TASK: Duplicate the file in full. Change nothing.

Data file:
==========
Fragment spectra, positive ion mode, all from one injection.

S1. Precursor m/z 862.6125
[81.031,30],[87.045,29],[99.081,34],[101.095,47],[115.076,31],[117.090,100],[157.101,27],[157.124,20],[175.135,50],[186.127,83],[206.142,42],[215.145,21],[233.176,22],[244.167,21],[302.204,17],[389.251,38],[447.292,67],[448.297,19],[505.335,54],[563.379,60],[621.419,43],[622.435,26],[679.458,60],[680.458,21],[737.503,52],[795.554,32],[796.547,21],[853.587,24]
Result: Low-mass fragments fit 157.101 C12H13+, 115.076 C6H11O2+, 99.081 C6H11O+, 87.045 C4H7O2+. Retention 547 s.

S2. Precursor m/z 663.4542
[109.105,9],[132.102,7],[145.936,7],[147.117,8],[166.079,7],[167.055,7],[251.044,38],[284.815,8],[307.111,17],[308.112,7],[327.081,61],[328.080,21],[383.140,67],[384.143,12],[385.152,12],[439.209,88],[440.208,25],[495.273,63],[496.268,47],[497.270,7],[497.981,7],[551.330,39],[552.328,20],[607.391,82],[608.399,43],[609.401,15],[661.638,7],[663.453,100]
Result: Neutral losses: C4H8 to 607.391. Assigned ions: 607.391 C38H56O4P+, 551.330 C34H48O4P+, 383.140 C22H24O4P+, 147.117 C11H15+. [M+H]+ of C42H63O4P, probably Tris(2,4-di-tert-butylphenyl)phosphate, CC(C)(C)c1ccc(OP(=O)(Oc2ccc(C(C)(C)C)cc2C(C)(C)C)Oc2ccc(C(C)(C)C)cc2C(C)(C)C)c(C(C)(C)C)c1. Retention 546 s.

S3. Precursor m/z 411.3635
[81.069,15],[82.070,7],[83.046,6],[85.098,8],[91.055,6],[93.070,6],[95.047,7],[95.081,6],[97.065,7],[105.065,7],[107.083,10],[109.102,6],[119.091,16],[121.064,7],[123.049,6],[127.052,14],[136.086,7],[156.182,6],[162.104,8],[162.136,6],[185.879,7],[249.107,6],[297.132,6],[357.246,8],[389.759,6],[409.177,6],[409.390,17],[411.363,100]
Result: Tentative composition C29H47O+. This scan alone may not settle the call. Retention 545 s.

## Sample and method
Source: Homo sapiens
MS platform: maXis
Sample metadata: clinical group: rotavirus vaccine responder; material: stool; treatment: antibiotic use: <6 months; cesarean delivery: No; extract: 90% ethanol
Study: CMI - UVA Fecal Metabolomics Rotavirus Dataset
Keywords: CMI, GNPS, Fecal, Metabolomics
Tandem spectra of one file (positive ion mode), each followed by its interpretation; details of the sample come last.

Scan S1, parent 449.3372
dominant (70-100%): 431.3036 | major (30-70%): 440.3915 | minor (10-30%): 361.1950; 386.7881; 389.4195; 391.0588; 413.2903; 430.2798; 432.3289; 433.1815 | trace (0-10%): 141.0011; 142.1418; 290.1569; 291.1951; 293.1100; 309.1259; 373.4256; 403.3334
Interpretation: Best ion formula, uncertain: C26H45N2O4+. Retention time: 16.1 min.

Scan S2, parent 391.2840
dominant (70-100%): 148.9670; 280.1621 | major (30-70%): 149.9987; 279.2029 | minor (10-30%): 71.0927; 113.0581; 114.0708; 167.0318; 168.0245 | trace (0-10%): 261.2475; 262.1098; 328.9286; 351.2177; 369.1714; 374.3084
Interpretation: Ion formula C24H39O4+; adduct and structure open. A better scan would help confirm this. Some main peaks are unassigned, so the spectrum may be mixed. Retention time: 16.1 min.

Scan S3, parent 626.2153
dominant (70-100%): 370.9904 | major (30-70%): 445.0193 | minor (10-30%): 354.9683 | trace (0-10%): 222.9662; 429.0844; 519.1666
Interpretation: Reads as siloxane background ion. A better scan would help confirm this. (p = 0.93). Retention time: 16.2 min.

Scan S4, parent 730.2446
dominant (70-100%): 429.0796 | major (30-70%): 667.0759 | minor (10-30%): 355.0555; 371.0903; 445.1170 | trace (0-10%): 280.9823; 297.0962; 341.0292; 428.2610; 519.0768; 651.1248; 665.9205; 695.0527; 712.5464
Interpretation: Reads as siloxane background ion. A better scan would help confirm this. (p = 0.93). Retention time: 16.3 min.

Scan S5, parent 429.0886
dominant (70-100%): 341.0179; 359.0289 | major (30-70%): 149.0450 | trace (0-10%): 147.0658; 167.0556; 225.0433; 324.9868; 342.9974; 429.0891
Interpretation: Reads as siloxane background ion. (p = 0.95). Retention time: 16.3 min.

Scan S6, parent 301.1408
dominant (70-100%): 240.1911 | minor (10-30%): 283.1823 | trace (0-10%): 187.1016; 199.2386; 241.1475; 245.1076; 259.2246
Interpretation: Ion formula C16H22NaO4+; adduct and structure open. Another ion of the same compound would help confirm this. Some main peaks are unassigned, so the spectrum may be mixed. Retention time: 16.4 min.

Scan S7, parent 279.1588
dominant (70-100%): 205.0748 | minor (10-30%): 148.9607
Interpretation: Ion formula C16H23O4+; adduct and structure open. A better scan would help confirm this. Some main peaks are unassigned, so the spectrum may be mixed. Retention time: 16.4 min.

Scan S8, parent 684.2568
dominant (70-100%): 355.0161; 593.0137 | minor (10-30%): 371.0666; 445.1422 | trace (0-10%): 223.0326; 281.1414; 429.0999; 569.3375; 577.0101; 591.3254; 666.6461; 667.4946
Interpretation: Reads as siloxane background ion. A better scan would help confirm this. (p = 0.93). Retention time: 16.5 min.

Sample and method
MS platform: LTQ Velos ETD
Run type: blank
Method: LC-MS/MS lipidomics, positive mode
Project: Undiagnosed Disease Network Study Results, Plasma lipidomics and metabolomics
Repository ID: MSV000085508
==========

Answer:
Fragment spectra, positive ion mode, all from one injection.

S1. Precursor m/z 862.6125
[81.031,30],[87.045,29],[99.081,34],[101.095,47],[115.076,31],[117.090,100],[157.101,27],[157.124,20],[175.135,50],[186.127,83],[206.142,42],[215.145,21],[233.176,22],[244.167,21],[302.204,17],[389.251,38],[447.292,67],[448.297,19],[505.335,54],[563.379,60],[621.419,43],[622.435,26],[679.458,60],[680.458,21],[737.503,52],[795.554,32],[796.547,21],[853.587,24]
Result: Low-mass fragments fit 157.101 C12H13+, 115.076 C6H11O2+, 99.081 C6H11O+, 87.045 C4H7O2+. Retention 547 s.

S2. Precursor m/z 663.4542
[109.105,9],[132.102,7],[145.936,7],[147.117,8],[166.079,7],[167.055,7],[251.044,38],[284.815,8],[307.111,17],[308.112,7],[327.081,61],[328.080,21],[383.140,67],[384.143,12],[385.152,12],[439.209,88],[440.208,25],[495.273,63],[496.268,47],[497.270,7],[497.981,7],[551.330,39],[552.328,20],[607.391,82],[608.399,43],[609.401,15],[661.638,7],[663.453,100]
Result: Neutral losses: C4H8 to 607.391. Assigned ions: 607.391 C38H56O4P+, 551.330 C34H48O4P+, 383.140 C22H24O4P+, 147.117 C11H15+. [M+H]+ of C42H63O4P, probably Tris(2,4-di-tert-butylphenyl)phosphate, CC(C)(C)c1ccc(OP(=O)(Oc2ccc(C(C)(C)C)cc2C(C)(C)C)Oc2ccc(C(C)(C)C)cc2C(C)(C)C)c(C(C)(C)C)c1. Retention 546 s.

S3. Precursor m/z 411.3635
[81.069,15],[82.070,7],[83.046,6],[85.098,8],[91.055,6],[93.070,6],[95.047,7],[95.081,6],[97.065,7],[105.065,7],[107.083,10],[109.102,6],[119.091,16],[121.064,7],[123.049,6],[127.052,14],[136.086,7],[156.182,6],[162.104,8],[162.136,6],[185.879,7],[249.107,6],[297.132,6],[357.246,8],[389.759,6],[409.177,6],[409.390,17],[411.363,100]
Result: Tentative composition C29H47O+. This scan alone may not settle the call. Retention 545 s.

## Sample and method
Source: Homo sapiens
MS platform: maXis
Sample metadata: clinical group: rotavirus vaccine responder; material: stool; treatment: antibiotic use: <6 months; cesarean delivery: No; extract: 90% ethanol
Study: CMI - UVA Fecal Metabolomics Rotavirus Dataset
Keywords: CMI, GNPS, Fecal, Metabolomics
Tandem spectra of one file (positive ion mode), each followed by its interpretation; details of the sample come last.

Scan S1, parent 449.3372
dominant (70-100%): 431.3036 | major (30-70%): 440.3915 | minor (10-30%): 361.1950; 386.7881; 389.4195; 391.0588; 413.2903; 430.2798; 432.3289; 433.1815 | trace (0-10%): 141.0011; 142.1418; 290.1569; 291.1951; 293.1100; 309.1259; 373.4256; 403.3334
Interpretation: Best ion formula, uncertain: C26H45N2O4+. Retention time: 16.1 min.

Scan S2, parent 391.2840
dominant (70-100%): 148.9670; 280.1621 | major (30-70%): 149.9987; 279.2029 | minor (10-30%): 71.0927; 113.0581; 114.0708; 167.0318; 168.0245 | trace (0-10%): 261.2475; 262.1098; 328.9286; 351.2177; 369.1714; 374.3084
Interpretation: Ion formula C24H39O4+; adduct and structure open. A better scan would help confirm this. Some main peaks are unassigned, so the spectrum may be mixed. Retention time: 16.1 min.

Scan S3, parent 626.2153
dominant (70-100%): 370.9904 | major (30-70%): 445.0193 | minor (10-30%): 354.9683 | trace (0-10%): 222.9662; 429.0844; 519.1666
Interpretation: Reads as siloxane background ion. A better scan would help confirm this. (p = 0.93). Retention time: 16.2 min.

Scan S4, parent 730.2446
dominant (70-100%): 429.0796 | major (30-70%): 667.0759 | minor (10-30%): 355.0555; 371.0903; 445.1170 | trace (0-10%): 280.9823; 297.0962; 341.0292; 428.2610; 519.0768; 651.1248; 665.9205; 695.0527; 712.5464
Interpretation: Reads as siloxane background ion. A better scan would help confirm this. (p = 0.93). Retention time: 16.3 min.

Scan S5, parent 429.0886
dominant (70-100%): 341.0179; 359.0289 | major (30-70%): 149.0450 | trace (0-10%): 147.0658; 167.0556; 225.0433; 324.9868; 342.9974; 429.0891
Interpretation: Reads as siloxane background ion. (p = 0.95). Retention time: 16.3 min.

Scan S6, parent 301.1408
dominant (70-100%): 240.1911 | minor (10-30%): 283.1823 | trace (0-10%): 187.1016; 199.2386; 241.1475; 245.1076; 259.2246
Interpretation: Ion formula C16H22NaO4+; adduct and structure open. Another ion of the same compound would help confirm this. Some main peaks are unassigned, so the spectrum may be mixed. Retention time: 16.4 min.

Scan S7, parent 279.1588
dominant (70-100%): 205.0748 | minor (10-30%): 148.9607
Interpretation: Ion formula C16H23O4+; adduct and structure open. A better scan would help confirm this. Some main peaks are unassigned, so the spectrum may be mixed. Retention time: 16.4 min.

Scan S8, parent 684.2568
dominant (70-100%): 355.0161; 593.0137 | minor (10-30%): 371.0666; 445.1422 | trace (0-10%): 223.0326; 281.1414; 429.0999; 569.3375; 577.0101; 591.3254; 666.6461; 667.4946
Interpretation: Reads as siloxane background ion. A better scan would help confirm this. (p = 0.93). Retention time: 16.5 min.

Sample and method
MS platform: LTQ Velos ETD
Run type: blank
Method: LC-MS/MS lipidomics, positive mode
Project: Undiagnosed Disease Network Study Results, Plasma lipidomics and metabolomics
Repository ID: MSV000085508